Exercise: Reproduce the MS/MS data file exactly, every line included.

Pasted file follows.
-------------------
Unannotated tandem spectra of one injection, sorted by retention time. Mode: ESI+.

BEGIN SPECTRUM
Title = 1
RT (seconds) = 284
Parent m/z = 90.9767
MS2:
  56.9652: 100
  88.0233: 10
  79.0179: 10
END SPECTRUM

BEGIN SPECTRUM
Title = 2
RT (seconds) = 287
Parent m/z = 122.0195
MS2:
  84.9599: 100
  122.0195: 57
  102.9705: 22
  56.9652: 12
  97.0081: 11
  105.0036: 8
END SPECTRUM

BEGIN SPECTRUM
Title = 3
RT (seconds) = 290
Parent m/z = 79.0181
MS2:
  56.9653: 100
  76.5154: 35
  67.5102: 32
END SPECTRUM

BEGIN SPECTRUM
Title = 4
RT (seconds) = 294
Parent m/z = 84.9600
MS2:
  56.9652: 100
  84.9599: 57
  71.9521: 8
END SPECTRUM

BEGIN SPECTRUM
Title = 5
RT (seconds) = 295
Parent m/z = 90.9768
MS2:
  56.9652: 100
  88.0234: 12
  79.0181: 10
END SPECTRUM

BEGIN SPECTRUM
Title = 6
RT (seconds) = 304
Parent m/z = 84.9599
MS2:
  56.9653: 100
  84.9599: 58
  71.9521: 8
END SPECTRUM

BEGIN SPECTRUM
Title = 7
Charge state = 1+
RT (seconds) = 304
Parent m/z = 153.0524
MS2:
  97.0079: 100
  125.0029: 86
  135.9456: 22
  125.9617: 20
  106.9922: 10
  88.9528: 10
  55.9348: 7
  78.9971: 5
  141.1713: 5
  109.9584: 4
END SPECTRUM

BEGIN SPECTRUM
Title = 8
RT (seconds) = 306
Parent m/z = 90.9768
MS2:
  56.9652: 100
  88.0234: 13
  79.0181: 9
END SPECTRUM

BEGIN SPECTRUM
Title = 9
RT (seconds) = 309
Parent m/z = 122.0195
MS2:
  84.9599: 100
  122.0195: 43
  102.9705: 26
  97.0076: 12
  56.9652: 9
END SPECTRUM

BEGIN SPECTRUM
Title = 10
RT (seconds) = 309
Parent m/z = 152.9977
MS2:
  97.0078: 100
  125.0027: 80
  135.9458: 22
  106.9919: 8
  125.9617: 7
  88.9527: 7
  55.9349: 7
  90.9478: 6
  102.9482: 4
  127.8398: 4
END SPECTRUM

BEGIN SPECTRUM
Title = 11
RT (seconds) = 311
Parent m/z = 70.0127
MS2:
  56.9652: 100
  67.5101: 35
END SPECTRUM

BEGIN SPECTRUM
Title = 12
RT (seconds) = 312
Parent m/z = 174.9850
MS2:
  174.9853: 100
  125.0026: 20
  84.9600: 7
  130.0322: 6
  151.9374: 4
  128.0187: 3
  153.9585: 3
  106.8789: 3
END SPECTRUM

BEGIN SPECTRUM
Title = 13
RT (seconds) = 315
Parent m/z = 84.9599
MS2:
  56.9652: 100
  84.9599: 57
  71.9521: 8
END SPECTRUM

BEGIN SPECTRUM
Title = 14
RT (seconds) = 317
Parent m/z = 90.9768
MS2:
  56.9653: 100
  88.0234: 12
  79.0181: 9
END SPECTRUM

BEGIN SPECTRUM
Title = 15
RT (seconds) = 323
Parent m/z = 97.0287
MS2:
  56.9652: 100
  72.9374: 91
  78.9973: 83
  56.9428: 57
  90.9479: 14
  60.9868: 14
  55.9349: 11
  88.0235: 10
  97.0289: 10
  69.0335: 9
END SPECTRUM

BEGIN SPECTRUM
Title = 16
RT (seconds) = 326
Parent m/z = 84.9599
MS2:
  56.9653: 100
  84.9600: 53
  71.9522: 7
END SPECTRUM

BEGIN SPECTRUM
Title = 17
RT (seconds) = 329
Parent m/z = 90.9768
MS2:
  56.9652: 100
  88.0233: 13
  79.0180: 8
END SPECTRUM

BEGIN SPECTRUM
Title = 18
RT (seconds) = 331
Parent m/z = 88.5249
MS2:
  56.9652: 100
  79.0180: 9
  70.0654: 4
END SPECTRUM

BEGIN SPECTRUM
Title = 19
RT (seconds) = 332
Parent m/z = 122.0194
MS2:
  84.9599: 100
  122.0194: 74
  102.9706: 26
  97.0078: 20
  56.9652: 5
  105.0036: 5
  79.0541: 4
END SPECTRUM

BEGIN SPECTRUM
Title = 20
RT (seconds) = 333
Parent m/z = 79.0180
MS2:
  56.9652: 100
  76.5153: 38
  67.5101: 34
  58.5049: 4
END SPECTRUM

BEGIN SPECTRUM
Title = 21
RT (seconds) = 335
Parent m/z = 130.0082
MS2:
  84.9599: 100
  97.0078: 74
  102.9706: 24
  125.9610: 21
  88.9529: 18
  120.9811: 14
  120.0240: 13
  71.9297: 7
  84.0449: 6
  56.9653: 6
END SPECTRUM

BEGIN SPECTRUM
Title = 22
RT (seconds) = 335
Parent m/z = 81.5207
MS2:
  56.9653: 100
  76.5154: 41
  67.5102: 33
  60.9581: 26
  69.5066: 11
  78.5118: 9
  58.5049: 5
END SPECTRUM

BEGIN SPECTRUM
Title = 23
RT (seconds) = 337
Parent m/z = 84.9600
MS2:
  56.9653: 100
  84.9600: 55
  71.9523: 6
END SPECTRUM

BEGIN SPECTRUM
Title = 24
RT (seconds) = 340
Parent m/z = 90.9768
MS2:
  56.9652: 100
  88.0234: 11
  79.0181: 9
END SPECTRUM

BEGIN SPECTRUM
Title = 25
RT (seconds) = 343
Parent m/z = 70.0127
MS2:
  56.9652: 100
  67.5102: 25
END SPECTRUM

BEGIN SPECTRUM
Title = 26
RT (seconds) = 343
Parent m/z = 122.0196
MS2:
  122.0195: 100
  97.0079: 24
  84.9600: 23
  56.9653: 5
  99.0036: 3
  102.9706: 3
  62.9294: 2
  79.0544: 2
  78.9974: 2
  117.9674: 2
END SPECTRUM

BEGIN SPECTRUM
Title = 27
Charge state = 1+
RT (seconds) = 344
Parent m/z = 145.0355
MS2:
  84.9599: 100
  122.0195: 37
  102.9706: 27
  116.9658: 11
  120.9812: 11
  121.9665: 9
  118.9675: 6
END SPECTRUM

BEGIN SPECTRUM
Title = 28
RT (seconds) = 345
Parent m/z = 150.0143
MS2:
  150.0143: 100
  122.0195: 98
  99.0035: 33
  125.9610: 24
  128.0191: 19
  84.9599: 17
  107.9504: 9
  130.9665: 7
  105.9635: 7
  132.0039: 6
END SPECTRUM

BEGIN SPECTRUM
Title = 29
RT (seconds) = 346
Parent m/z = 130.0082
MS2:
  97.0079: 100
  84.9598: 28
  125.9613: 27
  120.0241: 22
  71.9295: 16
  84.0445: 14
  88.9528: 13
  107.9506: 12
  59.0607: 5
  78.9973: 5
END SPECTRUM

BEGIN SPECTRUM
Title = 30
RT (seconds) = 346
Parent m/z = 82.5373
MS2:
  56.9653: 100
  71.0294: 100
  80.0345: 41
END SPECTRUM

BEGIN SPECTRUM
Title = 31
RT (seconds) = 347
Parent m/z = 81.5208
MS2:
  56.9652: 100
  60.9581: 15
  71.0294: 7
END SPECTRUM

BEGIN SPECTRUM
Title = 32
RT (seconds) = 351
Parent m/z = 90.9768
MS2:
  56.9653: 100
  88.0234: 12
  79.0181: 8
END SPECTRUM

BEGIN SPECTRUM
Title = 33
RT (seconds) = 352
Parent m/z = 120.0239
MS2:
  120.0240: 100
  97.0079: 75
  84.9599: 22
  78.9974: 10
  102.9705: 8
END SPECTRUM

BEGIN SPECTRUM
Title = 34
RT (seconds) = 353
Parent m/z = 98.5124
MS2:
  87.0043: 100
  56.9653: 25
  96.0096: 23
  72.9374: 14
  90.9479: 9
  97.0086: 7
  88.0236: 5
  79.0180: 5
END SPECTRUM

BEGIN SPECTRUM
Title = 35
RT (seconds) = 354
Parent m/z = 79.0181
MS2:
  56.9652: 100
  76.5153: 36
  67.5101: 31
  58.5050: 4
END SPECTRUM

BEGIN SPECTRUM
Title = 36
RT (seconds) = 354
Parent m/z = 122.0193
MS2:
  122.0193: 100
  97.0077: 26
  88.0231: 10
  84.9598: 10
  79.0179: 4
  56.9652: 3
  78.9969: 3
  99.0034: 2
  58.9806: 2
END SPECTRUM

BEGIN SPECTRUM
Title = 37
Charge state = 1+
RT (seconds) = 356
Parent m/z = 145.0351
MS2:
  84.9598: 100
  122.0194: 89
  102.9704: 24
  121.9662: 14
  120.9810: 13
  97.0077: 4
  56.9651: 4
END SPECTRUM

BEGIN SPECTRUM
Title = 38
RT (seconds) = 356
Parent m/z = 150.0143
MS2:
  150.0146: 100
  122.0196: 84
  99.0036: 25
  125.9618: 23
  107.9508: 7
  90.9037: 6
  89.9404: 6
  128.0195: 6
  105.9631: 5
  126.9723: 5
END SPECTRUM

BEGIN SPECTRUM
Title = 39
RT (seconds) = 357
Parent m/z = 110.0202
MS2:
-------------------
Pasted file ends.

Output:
Unannotated tandem spectra of one injection, sorted by retention time. Mode: ESI+.

BEGIN SPECTRUM
Title = 1
RT (seconds) = 284
Parent m/z = 90.9767
MS2:
  56.9652: 100
  88.0233: 10
  79.0179: 10
END SPECTRUM

BEGIN SPECTRUM
Title = 2
RT (seconds) = 287
Parent m/z = 122.0195
MS2:
  84.9599: 100
  122.0195: 57
  102.9705: 22
  56.9652: 12
  97.0081: 11
  105.0036: 8
END SPECTRUM

BEGIN SPECTRUM
Title = 3
RT (seconds) = 290
Parent m/z = 79.0181
MS2:
  56.9653: 100
  76.5154: 35
  67.5102: 32
END SPECTRUM

BEGIN SPECTRUM
Title = 4
RT (seconds) = 294
Parent m/z = 84.9600
MS2:
  56.9652: 100
  84.9599: 57
  71.9521: 8
END SPECTRUM

BEGIN SPECTRUM
Title = 5
RT (seconds) = 295
Parent m/z = 90.9768
MS2:
  56.9652: 100
  88.0234: 12
  79.0181: 10
END SPECTRUM

BEGIN SPECTRUM
Title = 6
RT (seconds) = 304
Parent m/z = 84.9599
MS2:
  56.9653: 100
  84.9599: 58
  71.9521: 8
END SPECTRUM

BEGIN SPECTRUM
Title = 7
Charge state = 1+
RT (seconds) = 304
Parent m/z = 153.0524
MS2:
  97.0079: 100
  125.0029: 86
  135.9456: 22
  125.9617: 20
  106.9922: 10
  88.9528: 10
  55.9348: 7
  78.9971: 5
  141.1713: 5
  109.9584: 4
END SPECTRUM

BEGIN SPECTRUM
Title = 8
RT (seconds) = 306
Parent m/z = 90.9768
MS2:
  56.9652: 100
  88.0234: 13
  79.0181: 9
END SPECTRUM

BEGIN SPECTRUM
Title = 9
RT (seconds) = 309
Parent m/z = 122.0195
MS2:
  84.9599: 100
  122.0195: 43
  102.9705: 26
  97.0076: 12
  56.9652: 9
END SPECTRUM

BEGIN SPECTRUM
Title = 10
RT (seconds) = 309
Parent m/z = 152.9977
MS2:
  97.0078: 100
  125.0027: 80
  135.9458: 22
  106.9919: 8
  125.9617: 7
  88.9527: 7
  55.9349: 7
  90.9478: 6
  102.9482: 4
  127.8398: 4
END SPECTRUM

BEGIN SPECTRUM
Title = 11
RT (seconds) = 311
Parent m/z = 70.0127
MS2:
  56.9652: 100
  67.5101: 35
END SPECTRUM

BEGIN SPECTRUM
Title = 12
RT (seconds) = 312
Parent m/z = 174.9850
MS2:
  174.9853: 100
  125.0026: 20
  84.9600: 7
  130.0322: 6
  151.9374: 4
  128.0187: 3
  153.9585: 3
  106.8789: 3
END SPECTRUM

BEGIN SPECTRUM
Title = 13
RT (seconds) = 315
Parent m/z = 84.9599
MS2:
  56.9652: 100
  84.9599: 57
  71.9521: 8
END SPECTRUM

BEGIN SPECTRUM
Title = 14
RT (seconds) = 317
Parent m/z = 90.9768
MS2:
  56.9653: 100
  88.0234: 12
  79.0181: 9
END SPECTRUM

BEGIN SPECTRUM
Title = 15
RT (seconds) = 323
Parent m/z = 97.0287
MS2:
  56.9652: 100
  72.9374: 91
  78.9973: 83
  56.9428: 57
  90.9479: 14
  60.9868: 14
  55.9349: 11
  88.0235: 10
  97.0289: 10
  69.0335: 9
END SPECTRUM

BEGIN SPECTRUM
Title = 16
RT (seconds) = 326
Parent m/z = 84.9599
MS2:
  56.9653: 100
  84.9600: 53
  71.9522: 7
END SPECTRUM

BEGIN SPECTRUM
Title = 17
RT (seconds) = 329
Parent m/z = 90.9768
MS2:
  56.9652: 100
  88.0233: 13
  79.0180: 8
END SPECTRUM

BEGIN SPECTRUM
Title = 18
RT (seconds) = 331
Parent m/z = 88.5249
MS2:
  56.9652: 100
  79.0180: 9
  70.0654: 4
END SPECTRUM

BEGIN SPECTRUM
Title = 19
RT (seconds) = 332
Parent m/z = 122.0194
MS2:
  84.9599: 100
  122.0194: 74
  102.9706: 26
  97.0078: 20
  56.9652: 5
  105.0036: 5
  79.0541: 4
END SPECTRUM

BEGIN SPECTRUM
Title = 20
RT (seconds) = 333
Parent m/z = 79.0180
MS2:
  56.9652: 100
  76.5153: 38
  67.5101: 34
  58.5049: 4
END SPECTRUM

BEGIN SPECTRUM
Title = 21
RT (seconds) = 335
Parent m/z = 130.0082
MS2:
  84.9599: 100
  97.0078: 74
  102.9706: 24
  125.9610: 21
  88.9529: 18
  120.9811: 14
  120.0240: 13
  71.9297: 7
  84.0449: 6
  56.9653: 6
END SPECTRUM

BEGIN SPECTRUM
Title = 22
RT (seconds) = 335
Parent m/z = 81.5207
MS2:
  56.9653: 100
  76.5154: 41
  67.5102: 33
  60.9581: 26
  69.5066: 11
  78.5118: 9
  58.5049: 5
END SPECTRUM

BEGIN SPECTRUM
Title = 23
RT (seconds) = 337
Parent m/z = 84.9600
MS2:
  56.9653: 100
  84.9600: 55
  71.9523: 6
END SPECTRUM

BEGIN SPECTRUM
Title = 24
RT (seconds) = 340
Parent m/z = 90.9768
MS2:
  56.9652: 100
  88.0234: 11
  79.0181: 9
END SPECTRUM

BEGIN SPECTRUM
Title = 25
RT (seconds) = 343
Parent m/z = 70.0127
MS2:
  56.9652: 100
  67.5102: 25
END SPECTRUM

BEGIN SPECTRUM
Title = 26
RT (seconds) = 343
Parent m/z = 122.0196
MS2:
  122.0195: 100
  97.0079: 24
  84.9600: 23
  56.9653: 5
  99.0036: 3
  102.9706: 3
  62.9294: 2
  79.0544: 2
  78.9974: 2
  117.9674: 2
END SPECTRUM

BEGIN SPECTRUM
Title = 27
Charge state = 1+
RT (seconds) = 344
Parent m/z = 145.0355
MS2:
  84.9599: 100
  122.0195: 37
  102.9706: 27
  116.9658: 11
  120.9812: 11
  121.9665: 9
  118.9675: 6
END SPECTRUM

BEGIN SPECTRUM
Title = 28
RT (seconds) = 345
Parent m/z = 150.0143
MS2:
  150.0143: 100
  122.0195: 98
  99.0035: 33
  125.9610: 24
  128.0191: 19
  84.9599: 17
  107.9504: 9
  130.9665: 7
  105.9635: 7
  132.0039: 6
END SPECTRUM

BEGIN SPECTRUM
Title = 29
RT (seconds) = 346
Parent m/z = 130.0082
MS2:
  97.0079: 100
  84.9598: 28
  125.9613: 27
  120.0241: 22
  71.9295: 16
  84.0445: 14
  88.9528: 13
  107.9506: 12
  59.0607: 5
  78.9973: 5
END SPECTRUM

BEGIN SPECTRUM
Title = 30
RT (seconds) = 346
Parent m/z = 82.5373
MS2:
  56.9653: 100
  71.0294: 100
  80.0345: 41
END SPECTRUM

BEGIN SPECTRUM
Title = 31
RT (seconds) = 347
Parent m/z = 81.5208
MS2:
  56.9652: 100
  60.9581: 15
  71.0294: 7
END SPECTRUM

BEGIN SPECTRUM
Title = 32
RT (seconds) = 351
Parent m/z = 90.9768
MS2:
  56.9653: 100
  88.0234: 12
  79.0181: 8
END SPECTRUM

BEGIN SPECTRUM
Title = 33
RT (seconds) = 352
Parent m/z = 120.0239
MS2:
  120.0240: 100
  97.0079: 75
  84.9599: 22
  78.9974: 10
  102.9705: 8
END SPECTRUM

BEGIN SPECTRUM
Title = 34
RT (seconds) = 353
Parent m/z = 98.5124
MS2:
  87.0043: 100
  56.9653: 25
  96.0096: 23
  72.9374: 14
  90.9479: 9
  97.0086: 7
  88.0236: 5
  79.0180: 5
END SPECTRUM

BEGIN SPECTRUM
Title = 35
RT (seconds) = 354
Parent m/z = 79.0181
MS2:
  56.9652: 100
  76.5153: 36
  67.5101: 31
  58.5050: 4
END SPECTRUM

BEGIN SPECTRUM
Title = 36
RT (seconds) = 354
Parent m/z = 122.0193
MS2:
  122.0193: 100
  97.0077: 26
  88.0231: 10
  84.9598: 10
  79.0179: 4
  56.9652: 3
  78.9969: 3
  99.0034: 2
  58.9806: 2
END SPECTRUM

BEGIN SPECTRUM
Title = 37
Charge state = 1+
RT (seconds) = 356
Parent m/z = 145.0351
MS2:
  84.9598: 100
  122.0194: 89
  102.9704: 24
  121.9662: 14
  120.9810: 13
  97.0077: 4
  56.9651: 4
END SPECTRUM

BEGIN SPECTRUM
Title = 38
RT (seconds) = 356
Parent m/z = 150.0143
MS2:
  150.0146: 100
  122.0196: 84
  99.0036: 25
  125.9618: 23
  107.9508: 7
  90.9037: 6
  89.9404: 6
  128.0195: 6
  105.9631: 5
  126.9723: 5
END SPECTRUM

BEGIN SPECTRUM
Title = 39
RT (seconds) = 357
Parent m/z = 110.0202
MS2: